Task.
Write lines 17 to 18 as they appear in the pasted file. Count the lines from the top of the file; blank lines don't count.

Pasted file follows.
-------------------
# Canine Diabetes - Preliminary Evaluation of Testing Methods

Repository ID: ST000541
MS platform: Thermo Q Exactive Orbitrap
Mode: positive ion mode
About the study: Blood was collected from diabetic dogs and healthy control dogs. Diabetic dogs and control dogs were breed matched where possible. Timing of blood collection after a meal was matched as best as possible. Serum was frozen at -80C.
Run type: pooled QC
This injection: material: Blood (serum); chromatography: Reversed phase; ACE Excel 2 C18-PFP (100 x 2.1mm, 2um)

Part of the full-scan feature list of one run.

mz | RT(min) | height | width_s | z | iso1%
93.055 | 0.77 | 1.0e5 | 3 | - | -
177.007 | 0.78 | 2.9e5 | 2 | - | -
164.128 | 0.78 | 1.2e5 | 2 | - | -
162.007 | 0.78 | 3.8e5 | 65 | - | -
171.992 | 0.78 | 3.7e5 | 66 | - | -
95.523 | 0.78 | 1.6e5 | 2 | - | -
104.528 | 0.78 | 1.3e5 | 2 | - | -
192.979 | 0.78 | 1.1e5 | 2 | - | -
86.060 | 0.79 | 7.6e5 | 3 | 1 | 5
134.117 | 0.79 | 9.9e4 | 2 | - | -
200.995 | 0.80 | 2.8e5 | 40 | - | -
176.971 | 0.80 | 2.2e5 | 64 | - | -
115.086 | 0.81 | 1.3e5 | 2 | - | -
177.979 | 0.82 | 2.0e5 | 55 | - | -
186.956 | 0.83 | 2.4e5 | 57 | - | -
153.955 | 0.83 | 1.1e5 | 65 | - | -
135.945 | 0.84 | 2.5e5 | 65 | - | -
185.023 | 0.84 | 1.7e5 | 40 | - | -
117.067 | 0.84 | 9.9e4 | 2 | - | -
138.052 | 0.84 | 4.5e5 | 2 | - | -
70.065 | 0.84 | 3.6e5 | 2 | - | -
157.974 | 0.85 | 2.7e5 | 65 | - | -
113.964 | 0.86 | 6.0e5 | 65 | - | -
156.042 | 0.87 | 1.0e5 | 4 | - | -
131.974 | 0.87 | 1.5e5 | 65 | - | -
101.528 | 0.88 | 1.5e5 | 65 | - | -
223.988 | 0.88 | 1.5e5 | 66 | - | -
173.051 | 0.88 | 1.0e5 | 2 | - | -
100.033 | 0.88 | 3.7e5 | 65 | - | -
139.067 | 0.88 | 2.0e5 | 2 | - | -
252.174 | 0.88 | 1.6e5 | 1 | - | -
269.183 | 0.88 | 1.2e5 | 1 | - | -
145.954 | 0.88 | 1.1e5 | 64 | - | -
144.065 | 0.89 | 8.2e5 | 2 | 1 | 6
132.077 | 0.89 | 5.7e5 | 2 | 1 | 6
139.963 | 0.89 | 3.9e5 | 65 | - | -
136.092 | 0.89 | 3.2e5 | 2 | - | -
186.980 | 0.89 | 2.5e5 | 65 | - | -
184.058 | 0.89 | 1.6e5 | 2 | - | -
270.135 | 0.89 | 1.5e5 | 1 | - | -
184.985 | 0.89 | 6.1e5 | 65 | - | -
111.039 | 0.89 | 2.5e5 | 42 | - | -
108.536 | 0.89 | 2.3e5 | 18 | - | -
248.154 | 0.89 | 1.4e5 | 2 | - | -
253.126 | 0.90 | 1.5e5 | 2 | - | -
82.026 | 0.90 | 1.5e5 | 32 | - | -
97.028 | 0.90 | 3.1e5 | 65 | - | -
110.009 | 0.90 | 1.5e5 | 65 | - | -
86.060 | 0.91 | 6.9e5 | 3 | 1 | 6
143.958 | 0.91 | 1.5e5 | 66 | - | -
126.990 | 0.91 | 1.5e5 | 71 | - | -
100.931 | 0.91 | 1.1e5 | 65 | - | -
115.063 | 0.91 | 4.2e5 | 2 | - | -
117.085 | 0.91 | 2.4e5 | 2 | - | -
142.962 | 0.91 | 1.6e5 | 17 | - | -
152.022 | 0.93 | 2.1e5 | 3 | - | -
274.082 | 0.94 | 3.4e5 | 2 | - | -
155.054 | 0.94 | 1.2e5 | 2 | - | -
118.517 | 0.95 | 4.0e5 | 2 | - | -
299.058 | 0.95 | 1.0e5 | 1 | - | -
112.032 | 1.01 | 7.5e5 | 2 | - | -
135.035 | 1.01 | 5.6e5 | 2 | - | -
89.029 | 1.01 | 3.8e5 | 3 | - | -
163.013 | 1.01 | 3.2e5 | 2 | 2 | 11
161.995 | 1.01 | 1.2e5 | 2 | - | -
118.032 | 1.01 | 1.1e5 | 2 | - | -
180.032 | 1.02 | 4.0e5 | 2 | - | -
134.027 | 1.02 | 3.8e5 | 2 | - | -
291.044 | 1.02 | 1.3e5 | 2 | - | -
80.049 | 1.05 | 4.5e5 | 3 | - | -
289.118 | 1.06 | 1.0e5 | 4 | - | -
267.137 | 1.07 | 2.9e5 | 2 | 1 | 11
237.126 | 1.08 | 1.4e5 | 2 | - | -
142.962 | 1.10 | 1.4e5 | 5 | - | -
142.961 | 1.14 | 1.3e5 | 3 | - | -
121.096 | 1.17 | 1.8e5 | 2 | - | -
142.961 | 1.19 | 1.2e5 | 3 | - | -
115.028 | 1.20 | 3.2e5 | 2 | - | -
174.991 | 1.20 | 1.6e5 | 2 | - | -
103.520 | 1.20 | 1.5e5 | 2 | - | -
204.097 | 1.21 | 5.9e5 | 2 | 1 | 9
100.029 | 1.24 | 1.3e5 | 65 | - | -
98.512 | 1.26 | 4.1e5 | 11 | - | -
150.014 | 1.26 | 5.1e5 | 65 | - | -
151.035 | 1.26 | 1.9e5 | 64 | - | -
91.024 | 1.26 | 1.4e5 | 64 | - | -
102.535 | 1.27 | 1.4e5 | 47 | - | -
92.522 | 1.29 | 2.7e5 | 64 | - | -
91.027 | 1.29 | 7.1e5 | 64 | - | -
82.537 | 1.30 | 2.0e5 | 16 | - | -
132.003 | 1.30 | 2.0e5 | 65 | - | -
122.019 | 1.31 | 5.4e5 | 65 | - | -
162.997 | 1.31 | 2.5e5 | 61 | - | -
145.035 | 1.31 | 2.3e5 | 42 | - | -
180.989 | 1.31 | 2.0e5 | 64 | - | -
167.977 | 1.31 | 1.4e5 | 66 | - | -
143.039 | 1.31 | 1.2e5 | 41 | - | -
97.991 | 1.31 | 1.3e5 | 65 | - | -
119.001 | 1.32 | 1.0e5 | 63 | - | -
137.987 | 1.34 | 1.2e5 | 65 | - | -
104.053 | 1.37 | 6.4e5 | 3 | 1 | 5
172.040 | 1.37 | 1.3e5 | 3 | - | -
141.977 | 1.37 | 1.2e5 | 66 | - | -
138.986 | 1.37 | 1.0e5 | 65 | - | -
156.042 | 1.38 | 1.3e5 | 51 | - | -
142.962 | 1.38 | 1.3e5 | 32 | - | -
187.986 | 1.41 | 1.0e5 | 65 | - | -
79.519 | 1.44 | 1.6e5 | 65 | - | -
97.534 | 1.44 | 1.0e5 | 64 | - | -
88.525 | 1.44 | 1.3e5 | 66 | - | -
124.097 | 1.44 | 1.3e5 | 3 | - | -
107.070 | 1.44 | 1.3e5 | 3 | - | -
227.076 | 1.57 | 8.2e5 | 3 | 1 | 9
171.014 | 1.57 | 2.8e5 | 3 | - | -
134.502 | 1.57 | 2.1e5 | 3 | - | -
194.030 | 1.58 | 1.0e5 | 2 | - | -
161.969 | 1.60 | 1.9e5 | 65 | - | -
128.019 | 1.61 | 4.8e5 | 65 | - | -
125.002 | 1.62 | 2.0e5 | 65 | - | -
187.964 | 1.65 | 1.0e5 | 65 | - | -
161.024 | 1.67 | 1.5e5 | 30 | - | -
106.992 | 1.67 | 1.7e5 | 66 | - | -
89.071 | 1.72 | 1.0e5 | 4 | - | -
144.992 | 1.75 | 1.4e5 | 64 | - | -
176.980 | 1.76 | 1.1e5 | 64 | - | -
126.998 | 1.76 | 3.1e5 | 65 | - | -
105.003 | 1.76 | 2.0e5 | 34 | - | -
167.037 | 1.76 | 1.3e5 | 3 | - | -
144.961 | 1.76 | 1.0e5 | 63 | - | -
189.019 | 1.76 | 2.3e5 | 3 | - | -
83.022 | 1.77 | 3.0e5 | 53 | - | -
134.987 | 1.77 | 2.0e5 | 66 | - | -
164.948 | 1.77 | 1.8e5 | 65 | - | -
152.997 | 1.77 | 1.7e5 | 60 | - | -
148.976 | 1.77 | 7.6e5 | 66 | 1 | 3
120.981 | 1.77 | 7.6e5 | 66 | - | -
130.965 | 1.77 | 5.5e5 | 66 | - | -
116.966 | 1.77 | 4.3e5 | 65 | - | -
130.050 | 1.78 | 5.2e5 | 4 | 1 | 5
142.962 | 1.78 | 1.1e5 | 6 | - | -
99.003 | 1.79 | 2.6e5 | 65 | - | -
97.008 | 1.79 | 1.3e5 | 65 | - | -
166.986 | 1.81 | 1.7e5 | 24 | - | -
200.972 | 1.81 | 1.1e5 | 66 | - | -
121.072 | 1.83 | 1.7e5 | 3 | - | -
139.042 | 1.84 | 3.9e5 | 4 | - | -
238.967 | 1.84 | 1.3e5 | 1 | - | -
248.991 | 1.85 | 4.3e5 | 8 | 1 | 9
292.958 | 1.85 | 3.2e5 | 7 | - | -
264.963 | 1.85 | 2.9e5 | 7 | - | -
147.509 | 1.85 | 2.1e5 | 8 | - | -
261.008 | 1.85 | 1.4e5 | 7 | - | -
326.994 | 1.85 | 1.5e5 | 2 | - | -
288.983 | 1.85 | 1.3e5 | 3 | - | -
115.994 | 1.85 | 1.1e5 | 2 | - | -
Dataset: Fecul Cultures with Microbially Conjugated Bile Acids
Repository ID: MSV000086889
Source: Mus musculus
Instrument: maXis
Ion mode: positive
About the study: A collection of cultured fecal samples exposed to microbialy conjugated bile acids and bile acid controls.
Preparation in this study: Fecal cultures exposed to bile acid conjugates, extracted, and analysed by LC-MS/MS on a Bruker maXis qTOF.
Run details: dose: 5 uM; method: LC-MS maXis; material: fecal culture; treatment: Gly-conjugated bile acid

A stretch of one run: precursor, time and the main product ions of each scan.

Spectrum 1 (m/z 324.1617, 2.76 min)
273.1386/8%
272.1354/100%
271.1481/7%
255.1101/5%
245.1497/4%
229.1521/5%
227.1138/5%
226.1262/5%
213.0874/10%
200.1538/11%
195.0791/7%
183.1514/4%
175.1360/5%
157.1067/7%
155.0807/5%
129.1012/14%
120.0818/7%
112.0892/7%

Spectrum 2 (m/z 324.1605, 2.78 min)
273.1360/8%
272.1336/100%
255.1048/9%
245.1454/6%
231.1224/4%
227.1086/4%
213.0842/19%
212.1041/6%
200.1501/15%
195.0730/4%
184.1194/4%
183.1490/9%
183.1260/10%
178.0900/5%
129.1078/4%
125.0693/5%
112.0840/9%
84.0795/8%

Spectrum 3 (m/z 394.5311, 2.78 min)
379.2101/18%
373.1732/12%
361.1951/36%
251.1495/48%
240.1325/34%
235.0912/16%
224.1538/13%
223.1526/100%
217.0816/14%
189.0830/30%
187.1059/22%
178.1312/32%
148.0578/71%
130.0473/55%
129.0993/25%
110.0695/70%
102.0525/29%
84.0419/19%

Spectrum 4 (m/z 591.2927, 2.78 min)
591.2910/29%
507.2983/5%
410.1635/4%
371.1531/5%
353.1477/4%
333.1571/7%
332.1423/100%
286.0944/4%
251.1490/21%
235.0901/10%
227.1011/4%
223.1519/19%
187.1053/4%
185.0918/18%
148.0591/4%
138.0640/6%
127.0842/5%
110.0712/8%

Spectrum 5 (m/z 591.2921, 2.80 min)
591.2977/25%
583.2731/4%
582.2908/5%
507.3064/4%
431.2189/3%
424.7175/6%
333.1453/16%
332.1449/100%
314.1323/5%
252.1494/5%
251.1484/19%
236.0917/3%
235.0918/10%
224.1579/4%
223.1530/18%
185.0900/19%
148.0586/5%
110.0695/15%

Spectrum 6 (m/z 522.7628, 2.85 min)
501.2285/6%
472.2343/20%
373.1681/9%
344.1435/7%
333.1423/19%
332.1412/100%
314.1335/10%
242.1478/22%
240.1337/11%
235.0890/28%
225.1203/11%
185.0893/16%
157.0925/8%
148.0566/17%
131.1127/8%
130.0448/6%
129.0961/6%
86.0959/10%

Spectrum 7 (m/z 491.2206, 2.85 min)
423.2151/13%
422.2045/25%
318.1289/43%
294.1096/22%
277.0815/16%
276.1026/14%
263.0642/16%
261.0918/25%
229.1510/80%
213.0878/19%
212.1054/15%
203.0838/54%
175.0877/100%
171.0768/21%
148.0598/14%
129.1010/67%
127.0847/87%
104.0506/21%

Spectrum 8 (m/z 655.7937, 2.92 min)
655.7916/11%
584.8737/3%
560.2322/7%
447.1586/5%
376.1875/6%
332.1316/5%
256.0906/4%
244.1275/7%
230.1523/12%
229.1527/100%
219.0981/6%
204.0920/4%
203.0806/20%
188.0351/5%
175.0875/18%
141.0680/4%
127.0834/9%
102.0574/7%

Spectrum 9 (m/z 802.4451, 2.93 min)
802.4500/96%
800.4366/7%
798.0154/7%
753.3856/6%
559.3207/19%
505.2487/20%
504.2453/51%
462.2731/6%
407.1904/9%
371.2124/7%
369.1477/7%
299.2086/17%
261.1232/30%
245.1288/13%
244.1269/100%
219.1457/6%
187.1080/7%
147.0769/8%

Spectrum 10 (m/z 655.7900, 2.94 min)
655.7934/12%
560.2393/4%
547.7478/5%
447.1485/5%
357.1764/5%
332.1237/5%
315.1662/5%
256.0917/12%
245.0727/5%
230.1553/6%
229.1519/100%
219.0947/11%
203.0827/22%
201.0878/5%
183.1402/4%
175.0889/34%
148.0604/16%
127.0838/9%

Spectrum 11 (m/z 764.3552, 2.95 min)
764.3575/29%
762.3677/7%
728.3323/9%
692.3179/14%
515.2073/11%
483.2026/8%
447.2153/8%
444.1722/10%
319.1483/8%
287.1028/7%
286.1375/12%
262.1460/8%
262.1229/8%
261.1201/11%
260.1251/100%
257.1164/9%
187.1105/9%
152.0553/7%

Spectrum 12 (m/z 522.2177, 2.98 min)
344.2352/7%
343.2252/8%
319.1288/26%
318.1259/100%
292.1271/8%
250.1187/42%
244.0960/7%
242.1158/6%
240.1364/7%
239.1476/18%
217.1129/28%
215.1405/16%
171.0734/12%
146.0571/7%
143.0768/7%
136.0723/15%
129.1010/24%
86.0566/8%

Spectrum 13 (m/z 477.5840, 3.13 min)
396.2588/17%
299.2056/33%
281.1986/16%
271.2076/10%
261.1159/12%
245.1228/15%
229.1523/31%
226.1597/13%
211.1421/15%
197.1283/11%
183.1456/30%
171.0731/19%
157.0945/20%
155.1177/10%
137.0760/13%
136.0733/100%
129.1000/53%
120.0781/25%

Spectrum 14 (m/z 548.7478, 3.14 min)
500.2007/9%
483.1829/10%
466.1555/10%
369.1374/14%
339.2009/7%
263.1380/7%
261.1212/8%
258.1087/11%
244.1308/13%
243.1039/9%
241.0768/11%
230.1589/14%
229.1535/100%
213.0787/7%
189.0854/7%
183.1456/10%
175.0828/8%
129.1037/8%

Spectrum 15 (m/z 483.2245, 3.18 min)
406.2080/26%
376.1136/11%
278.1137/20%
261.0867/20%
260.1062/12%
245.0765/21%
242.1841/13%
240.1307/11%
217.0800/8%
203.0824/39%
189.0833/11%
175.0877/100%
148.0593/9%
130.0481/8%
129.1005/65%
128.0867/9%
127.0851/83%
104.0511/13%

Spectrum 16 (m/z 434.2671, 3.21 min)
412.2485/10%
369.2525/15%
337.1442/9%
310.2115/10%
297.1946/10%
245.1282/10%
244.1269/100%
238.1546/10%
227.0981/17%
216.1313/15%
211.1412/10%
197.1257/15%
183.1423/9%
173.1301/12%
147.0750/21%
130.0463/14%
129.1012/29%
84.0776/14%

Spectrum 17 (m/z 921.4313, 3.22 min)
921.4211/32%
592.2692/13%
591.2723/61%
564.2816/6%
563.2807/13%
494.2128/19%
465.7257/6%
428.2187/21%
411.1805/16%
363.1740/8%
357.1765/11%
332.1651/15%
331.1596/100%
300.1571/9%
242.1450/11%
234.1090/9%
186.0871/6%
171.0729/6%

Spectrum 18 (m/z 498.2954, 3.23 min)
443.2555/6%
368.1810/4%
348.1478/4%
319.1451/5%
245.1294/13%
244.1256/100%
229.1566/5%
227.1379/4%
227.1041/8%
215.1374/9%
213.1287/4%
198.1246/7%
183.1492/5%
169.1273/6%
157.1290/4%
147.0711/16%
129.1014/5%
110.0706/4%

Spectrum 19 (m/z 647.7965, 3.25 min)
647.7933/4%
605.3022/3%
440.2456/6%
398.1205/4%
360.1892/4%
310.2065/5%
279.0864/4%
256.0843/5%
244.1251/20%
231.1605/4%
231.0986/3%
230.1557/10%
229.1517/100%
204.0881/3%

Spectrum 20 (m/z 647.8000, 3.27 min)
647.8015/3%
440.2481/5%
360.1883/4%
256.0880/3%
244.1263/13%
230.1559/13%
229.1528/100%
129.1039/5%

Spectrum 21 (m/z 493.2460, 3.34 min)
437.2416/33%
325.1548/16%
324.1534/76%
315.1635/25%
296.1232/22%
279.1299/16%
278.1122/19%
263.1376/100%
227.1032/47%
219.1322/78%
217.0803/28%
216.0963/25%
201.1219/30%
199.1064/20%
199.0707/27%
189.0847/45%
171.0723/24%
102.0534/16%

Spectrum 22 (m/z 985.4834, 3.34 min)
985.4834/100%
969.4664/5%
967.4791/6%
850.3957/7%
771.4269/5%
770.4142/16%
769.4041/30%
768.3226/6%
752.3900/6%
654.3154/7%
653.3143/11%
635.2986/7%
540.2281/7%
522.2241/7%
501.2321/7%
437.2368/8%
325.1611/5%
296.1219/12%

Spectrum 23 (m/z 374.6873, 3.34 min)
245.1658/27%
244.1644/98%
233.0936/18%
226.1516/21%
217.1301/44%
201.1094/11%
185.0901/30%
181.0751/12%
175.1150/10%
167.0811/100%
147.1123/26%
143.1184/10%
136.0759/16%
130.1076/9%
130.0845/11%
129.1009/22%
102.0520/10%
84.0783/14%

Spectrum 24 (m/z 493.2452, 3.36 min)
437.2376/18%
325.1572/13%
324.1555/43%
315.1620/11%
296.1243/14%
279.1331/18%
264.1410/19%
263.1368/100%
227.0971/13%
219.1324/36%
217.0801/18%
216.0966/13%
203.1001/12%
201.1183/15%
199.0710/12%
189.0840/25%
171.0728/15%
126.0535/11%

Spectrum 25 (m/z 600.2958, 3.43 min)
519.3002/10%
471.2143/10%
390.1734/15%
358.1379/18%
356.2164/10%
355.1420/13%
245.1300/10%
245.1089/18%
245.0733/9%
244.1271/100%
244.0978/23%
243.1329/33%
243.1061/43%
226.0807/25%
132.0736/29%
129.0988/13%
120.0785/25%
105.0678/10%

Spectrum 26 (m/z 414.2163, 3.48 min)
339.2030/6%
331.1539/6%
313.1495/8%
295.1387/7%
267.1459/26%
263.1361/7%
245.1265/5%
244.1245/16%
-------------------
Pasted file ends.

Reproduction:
192.979 | 0.78 | 1.1e5 | 2 | - | -
86.060 | 0.79 | 7.6e5 | 3 | 1 | 5